In our worship every Christian should find spiritual satisfaction in knowing that what is being done is according to the Bible.  When I sing, or pray, or commune, I delight in the knowledge that I am participating in a congregation that embraces the apostolic faith and practice.  Those who attack us for not accepting instrumental music should admit to themselves that what they resent is people trying to be loyal to the Scriptures.  A capella music is not likely to be questioned since it is so clearly what is taught.  Those who are not pleased with it are not pleased with something that pleases the Lord.  If instruments are added, it is not longer a capella – and no longer what the Bible enjoins.

Why do we object to instrumental music in worship?  Because it is not authorized.  Yes, we know the numerous apologies favoring instruments.  They argue it’s in the Greek, in the Old Testament, in Revelation, helps the singing, etc.  But when “the dust has settle,” nothing has ever been brought forward which authorizes instrumental music.  It can be affirmed with absolute certainty that the only music authorized for Christian worship is singing and making melody in the heart.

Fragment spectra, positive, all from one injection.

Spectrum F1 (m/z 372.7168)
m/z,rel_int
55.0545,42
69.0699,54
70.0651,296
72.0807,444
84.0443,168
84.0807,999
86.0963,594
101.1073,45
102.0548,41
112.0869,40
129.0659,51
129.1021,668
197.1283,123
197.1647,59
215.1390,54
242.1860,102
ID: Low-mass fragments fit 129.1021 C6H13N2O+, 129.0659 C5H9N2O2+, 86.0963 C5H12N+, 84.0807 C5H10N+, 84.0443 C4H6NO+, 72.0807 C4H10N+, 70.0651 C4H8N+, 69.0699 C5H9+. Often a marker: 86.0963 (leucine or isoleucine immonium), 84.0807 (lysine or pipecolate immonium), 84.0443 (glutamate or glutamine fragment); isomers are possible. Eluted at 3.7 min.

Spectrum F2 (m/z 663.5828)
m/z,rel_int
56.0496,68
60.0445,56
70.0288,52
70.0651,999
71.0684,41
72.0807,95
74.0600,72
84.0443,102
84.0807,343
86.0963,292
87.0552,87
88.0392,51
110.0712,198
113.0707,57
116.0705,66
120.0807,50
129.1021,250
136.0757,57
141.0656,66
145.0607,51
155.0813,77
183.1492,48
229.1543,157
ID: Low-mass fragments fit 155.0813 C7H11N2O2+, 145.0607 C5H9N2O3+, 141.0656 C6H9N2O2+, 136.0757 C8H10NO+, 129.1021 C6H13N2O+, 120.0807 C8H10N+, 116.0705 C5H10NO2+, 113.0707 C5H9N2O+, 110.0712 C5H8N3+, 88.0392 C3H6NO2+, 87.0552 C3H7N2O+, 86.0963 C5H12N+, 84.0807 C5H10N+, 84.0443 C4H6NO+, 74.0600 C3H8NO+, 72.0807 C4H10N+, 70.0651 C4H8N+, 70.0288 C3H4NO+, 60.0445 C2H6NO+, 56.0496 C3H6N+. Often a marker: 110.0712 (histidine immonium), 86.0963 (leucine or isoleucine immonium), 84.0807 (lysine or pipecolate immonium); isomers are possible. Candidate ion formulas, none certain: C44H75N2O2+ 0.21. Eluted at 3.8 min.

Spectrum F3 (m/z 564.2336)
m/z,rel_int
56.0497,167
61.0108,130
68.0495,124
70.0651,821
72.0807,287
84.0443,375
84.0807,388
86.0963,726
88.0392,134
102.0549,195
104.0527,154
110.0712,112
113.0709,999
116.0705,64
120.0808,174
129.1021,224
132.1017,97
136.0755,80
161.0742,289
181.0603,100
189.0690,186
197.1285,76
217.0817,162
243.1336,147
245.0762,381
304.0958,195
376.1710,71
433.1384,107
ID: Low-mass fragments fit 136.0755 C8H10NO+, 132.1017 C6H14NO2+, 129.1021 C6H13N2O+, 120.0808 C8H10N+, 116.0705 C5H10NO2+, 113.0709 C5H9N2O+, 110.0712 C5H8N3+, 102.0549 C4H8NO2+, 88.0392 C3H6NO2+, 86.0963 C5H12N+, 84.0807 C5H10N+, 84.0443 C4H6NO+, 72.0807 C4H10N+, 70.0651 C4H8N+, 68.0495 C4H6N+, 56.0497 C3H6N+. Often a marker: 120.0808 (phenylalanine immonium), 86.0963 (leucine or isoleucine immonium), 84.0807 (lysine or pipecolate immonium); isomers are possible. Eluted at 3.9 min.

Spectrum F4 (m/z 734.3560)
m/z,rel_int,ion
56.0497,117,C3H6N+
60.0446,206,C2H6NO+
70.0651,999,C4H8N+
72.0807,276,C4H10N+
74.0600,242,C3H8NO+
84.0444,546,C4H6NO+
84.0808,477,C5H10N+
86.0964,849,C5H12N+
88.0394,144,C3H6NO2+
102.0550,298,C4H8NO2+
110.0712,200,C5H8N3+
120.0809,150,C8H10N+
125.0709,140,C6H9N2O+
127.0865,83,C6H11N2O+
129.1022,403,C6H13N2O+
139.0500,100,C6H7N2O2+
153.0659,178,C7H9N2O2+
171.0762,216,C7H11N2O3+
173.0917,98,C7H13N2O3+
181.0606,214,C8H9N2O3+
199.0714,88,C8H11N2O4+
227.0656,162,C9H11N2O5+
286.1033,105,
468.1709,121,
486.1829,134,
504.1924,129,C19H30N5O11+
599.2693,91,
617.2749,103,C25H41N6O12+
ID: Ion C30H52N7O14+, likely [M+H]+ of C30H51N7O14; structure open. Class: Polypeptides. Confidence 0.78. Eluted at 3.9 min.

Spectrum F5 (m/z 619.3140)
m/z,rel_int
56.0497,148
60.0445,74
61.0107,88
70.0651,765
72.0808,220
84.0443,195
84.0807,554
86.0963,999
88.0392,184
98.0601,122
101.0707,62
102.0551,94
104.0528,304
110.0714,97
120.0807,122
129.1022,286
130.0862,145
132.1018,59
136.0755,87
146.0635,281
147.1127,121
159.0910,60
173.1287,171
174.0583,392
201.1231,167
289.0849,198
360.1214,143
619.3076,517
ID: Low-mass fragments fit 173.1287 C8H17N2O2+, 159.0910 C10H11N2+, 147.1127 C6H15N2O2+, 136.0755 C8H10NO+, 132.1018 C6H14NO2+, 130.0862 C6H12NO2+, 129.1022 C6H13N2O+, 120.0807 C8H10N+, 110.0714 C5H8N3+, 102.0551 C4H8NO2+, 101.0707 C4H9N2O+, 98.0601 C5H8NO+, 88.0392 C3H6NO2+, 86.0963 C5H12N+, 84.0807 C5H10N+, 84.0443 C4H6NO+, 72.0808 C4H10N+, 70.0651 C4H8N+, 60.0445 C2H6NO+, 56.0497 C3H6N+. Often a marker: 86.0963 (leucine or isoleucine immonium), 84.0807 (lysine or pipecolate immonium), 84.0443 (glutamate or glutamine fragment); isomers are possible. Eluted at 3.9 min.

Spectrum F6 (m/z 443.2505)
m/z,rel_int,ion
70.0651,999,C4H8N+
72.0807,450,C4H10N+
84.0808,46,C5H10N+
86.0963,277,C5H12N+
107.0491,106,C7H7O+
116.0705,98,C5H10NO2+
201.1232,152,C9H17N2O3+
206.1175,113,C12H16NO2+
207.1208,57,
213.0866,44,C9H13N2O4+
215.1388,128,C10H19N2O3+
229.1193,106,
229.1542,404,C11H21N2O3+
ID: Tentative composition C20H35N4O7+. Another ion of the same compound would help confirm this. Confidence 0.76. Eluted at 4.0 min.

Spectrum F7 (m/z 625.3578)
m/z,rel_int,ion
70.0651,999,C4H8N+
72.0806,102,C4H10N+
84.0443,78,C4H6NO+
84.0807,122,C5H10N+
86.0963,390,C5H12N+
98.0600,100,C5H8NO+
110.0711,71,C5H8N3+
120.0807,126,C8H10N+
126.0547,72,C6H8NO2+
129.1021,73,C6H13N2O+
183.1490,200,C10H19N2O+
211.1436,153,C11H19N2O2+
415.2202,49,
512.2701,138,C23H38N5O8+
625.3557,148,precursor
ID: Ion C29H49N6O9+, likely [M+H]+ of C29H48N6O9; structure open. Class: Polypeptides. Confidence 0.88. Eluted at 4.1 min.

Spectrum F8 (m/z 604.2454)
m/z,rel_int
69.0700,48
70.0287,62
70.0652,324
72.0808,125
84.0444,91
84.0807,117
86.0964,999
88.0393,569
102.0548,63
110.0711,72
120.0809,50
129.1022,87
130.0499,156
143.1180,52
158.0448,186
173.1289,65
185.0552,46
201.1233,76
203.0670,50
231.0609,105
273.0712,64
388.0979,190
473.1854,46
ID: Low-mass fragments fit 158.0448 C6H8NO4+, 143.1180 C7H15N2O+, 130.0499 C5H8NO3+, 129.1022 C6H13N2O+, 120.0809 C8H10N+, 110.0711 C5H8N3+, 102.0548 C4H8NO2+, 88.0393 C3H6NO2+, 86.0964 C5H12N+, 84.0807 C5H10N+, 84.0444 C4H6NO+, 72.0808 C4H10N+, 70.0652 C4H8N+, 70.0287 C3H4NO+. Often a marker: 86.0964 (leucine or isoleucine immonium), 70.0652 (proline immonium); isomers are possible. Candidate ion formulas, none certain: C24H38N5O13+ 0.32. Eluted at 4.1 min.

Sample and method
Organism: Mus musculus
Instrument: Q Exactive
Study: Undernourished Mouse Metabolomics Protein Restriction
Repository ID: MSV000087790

The principle that must be honored is that what is not authorized is not acceptable.  Unauthorized innovations are additions to God’s instructions (cf. Deut. 4:2; Rev. 22:18).  They violate the mandate given to the apostles (Matt. 18:18).  They go beyond the things that are written (1 Cor. 4:6).  They alter and add to the covenant (cf. Gal. 3:15).  They are not “in truth” because they can’t be found in the truth (John 4:24).  They are after the doctrine and commandments of men, and therefore, vain worship (Matt. 15:9).  By imposing the traditions of men, they make void the word of God (Mark 7:13).  Since they originate in the will of men, they are “will worship” (Col. 3:23).